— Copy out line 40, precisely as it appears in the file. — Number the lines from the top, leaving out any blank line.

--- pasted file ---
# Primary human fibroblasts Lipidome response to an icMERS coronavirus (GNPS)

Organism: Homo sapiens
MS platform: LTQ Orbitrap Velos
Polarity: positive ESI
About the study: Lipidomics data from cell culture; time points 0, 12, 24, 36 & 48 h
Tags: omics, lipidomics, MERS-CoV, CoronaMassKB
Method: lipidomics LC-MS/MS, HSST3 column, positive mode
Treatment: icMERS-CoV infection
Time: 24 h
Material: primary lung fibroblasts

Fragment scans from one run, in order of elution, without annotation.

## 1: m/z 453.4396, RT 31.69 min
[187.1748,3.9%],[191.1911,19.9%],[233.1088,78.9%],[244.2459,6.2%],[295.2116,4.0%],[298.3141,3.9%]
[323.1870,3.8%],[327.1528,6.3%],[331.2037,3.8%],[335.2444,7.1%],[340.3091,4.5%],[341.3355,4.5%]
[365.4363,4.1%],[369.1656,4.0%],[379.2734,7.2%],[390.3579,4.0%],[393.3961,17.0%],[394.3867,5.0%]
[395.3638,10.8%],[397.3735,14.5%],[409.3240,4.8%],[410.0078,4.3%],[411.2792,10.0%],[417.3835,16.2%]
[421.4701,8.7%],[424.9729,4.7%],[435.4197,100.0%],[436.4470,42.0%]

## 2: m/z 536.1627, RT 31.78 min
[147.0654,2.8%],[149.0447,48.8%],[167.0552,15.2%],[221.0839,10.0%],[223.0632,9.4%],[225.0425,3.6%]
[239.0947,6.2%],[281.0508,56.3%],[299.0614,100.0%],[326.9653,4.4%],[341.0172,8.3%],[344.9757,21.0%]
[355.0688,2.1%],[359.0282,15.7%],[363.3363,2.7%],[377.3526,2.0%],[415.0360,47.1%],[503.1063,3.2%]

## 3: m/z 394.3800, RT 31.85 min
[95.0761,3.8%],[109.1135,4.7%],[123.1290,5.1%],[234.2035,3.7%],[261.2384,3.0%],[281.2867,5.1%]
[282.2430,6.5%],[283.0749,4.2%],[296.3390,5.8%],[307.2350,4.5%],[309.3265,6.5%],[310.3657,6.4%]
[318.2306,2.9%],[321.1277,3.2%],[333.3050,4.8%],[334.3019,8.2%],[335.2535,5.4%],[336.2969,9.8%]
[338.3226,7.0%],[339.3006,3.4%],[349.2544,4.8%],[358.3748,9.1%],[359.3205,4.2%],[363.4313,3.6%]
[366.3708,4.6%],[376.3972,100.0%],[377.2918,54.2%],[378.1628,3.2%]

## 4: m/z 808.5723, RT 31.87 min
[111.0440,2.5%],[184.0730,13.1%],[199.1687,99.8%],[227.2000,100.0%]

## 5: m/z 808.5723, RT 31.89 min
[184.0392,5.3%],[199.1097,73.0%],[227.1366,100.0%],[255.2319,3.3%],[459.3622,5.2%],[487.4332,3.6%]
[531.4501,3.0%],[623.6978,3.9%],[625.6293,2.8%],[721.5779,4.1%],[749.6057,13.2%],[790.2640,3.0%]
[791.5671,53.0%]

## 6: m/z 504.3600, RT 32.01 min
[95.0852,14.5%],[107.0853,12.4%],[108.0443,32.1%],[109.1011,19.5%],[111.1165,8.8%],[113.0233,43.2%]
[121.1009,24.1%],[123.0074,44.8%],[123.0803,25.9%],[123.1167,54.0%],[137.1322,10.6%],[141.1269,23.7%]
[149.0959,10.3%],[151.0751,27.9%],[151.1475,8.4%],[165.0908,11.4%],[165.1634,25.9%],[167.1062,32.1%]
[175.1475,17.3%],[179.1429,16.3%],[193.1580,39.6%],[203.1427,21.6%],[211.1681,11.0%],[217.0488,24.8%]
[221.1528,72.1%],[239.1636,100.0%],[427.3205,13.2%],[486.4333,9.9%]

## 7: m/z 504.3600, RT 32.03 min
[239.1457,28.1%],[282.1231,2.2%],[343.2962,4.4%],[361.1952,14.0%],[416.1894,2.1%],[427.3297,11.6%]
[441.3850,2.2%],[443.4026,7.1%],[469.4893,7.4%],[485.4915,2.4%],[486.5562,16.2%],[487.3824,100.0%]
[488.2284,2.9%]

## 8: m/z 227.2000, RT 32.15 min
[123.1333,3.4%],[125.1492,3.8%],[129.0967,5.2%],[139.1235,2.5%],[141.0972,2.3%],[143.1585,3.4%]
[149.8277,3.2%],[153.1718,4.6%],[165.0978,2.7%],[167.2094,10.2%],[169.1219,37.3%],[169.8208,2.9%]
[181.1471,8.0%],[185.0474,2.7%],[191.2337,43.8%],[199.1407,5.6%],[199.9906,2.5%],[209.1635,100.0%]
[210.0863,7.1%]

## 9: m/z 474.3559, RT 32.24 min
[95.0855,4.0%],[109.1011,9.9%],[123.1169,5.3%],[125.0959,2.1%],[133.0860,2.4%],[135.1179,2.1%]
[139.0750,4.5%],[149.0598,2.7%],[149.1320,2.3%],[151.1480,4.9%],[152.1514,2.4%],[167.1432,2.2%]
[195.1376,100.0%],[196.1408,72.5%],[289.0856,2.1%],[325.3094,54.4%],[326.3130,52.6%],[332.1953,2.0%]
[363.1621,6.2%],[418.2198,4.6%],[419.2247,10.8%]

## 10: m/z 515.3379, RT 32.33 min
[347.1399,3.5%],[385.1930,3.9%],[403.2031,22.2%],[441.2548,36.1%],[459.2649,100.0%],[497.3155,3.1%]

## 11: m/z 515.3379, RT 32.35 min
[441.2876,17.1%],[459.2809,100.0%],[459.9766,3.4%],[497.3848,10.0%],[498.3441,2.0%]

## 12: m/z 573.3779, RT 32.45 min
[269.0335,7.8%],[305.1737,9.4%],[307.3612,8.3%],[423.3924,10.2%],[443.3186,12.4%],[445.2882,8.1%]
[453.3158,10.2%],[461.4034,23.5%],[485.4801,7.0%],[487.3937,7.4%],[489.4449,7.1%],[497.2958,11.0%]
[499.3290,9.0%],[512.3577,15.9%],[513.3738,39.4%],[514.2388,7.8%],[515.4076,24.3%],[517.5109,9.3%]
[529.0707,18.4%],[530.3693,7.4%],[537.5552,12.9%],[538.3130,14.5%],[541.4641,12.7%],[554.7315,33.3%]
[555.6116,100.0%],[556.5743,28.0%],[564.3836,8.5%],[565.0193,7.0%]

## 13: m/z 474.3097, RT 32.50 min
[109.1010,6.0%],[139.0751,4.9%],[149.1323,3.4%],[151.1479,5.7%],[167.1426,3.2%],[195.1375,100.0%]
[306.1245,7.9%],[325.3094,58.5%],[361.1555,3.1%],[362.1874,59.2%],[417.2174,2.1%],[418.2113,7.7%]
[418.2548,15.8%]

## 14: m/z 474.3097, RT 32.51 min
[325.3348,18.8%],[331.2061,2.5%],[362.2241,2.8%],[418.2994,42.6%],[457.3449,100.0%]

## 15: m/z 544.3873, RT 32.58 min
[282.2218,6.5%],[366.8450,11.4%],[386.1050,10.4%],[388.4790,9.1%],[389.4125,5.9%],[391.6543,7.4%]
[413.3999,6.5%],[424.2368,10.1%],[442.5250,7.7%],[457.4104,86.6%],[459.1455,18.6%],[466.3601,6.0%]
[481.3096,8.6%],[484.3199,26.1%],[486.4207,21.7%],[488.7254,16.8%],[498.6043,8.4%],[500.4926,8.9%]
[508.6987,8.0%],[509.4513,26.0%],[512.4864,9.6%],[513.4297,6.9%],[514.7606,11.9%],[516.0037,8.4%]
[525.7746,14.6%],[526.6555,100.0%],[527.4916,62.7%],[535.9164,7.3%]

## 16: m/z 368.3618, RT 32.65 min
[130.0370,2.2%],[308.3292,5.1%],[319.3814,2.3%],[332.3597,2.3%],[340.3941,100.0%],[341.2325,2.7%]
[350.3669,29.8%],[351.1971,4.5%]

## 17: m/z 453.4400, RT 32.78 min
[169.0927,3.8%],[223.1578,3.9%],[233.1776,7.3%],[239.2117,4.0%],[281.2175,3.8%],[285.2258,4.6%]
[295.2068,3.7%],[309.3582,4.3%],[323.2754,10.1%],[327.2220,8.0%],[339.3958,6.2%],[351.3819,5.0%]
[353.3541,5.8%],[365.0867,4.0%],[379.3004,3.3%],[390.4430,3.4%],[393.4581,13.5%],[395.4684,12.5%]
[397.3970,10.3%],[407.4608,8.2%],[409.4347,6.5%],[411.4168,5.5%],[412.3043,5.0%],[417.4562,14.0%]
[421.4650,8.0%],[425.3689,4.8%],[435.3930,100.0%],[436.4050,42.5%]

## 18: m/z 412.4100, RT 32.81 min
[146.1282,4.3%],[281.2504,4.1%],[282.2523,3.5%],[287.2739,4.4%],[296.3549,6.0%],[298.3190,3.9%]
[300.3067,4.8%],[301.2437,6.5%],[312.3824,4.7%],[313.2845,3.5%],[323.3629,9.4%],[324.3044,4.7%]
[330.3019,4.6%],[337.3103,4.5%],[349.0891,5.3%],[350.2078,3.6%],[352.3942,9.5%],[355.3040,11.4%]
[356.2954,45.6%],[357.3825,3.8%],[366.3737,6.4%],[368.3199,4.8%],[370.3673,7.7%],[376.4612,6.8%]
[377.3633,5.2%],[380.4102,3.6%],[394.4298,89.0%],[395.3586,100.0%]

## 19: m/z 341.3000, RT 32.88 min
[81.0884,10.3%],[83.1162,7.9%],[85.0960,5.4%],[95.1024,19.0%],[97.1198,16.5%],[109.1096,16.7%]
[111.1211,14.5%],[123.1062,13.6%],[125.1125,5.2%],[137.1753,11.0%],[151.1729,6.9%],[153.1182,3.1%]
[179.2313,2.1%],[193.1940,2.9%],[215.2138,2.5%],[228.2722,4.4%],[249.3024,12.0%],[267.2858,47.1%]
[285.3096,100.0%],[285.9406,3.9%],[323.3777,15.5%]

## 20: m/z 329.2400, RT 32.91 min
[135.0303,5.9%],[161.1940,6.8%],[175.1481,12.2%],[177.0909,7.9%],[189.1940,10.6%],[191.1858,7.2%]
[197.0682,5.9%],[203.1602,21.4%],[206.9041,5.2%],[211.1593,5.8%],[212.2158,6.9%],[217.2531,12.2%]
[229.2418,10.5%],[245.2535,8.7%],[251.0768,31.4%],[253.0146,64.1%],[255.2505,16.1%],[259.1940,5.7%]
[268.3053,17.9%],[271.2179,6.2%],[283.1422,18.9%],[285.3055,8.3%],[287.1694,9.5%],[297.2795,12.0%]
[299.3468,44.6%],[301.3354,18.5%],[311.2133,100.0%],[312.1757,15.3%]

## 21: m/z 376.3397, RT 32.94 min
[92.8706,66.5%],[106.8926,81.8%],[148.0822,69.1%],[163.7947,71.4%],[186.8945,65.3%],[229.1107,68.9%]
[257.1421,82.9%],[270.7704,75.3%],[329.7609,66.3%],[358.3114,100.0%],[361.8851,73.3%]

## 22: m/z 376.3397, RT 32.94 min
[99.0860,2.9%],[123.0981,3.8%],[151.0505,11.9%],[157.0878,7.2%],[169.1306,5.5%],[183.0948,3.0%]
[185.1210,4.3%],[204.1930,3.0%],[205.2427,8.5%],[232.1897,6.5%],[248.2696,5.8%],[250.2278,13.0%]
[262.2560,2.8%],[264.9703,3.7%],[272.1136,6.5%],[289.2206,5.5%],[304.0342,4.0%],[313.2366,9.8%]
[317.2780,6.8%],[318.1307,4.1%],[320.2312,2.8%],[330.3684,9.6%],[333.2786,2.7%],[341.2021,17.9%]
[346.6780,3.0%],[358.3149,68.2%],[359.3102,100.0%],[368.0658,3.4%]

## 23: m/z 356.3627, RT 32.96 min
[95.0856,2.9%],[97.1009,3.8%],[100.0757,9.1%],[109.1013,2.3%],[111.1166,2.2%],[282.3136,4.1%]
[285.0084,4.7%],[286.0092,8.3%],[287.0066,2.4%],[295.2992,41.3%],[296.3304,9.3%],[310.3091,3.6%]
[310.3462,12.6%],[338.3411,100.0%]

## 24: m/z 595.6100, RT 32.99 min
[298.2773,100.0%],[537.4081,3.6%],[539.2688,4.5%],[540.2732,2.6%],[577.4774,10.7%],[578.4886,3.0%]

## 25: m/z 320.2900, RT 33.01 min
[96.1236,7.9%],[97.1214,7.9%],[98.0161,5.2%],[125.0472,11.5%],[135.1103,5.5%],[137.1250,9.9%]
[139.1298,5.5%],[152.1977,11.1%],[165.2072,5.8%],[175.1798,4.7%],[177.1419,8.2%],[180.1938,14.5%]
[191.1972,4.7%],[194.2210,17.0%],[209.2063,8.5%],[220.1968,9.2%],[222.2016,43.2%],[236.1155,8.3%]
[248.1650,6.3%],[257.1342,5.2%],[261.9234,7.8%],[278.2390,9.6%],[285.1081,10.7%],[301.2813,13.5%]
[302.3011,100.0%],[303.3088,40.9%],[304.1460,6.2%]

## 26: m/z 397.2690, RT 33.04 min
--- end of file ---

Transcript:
## 7: m/z 504.3600, RT 32.03 min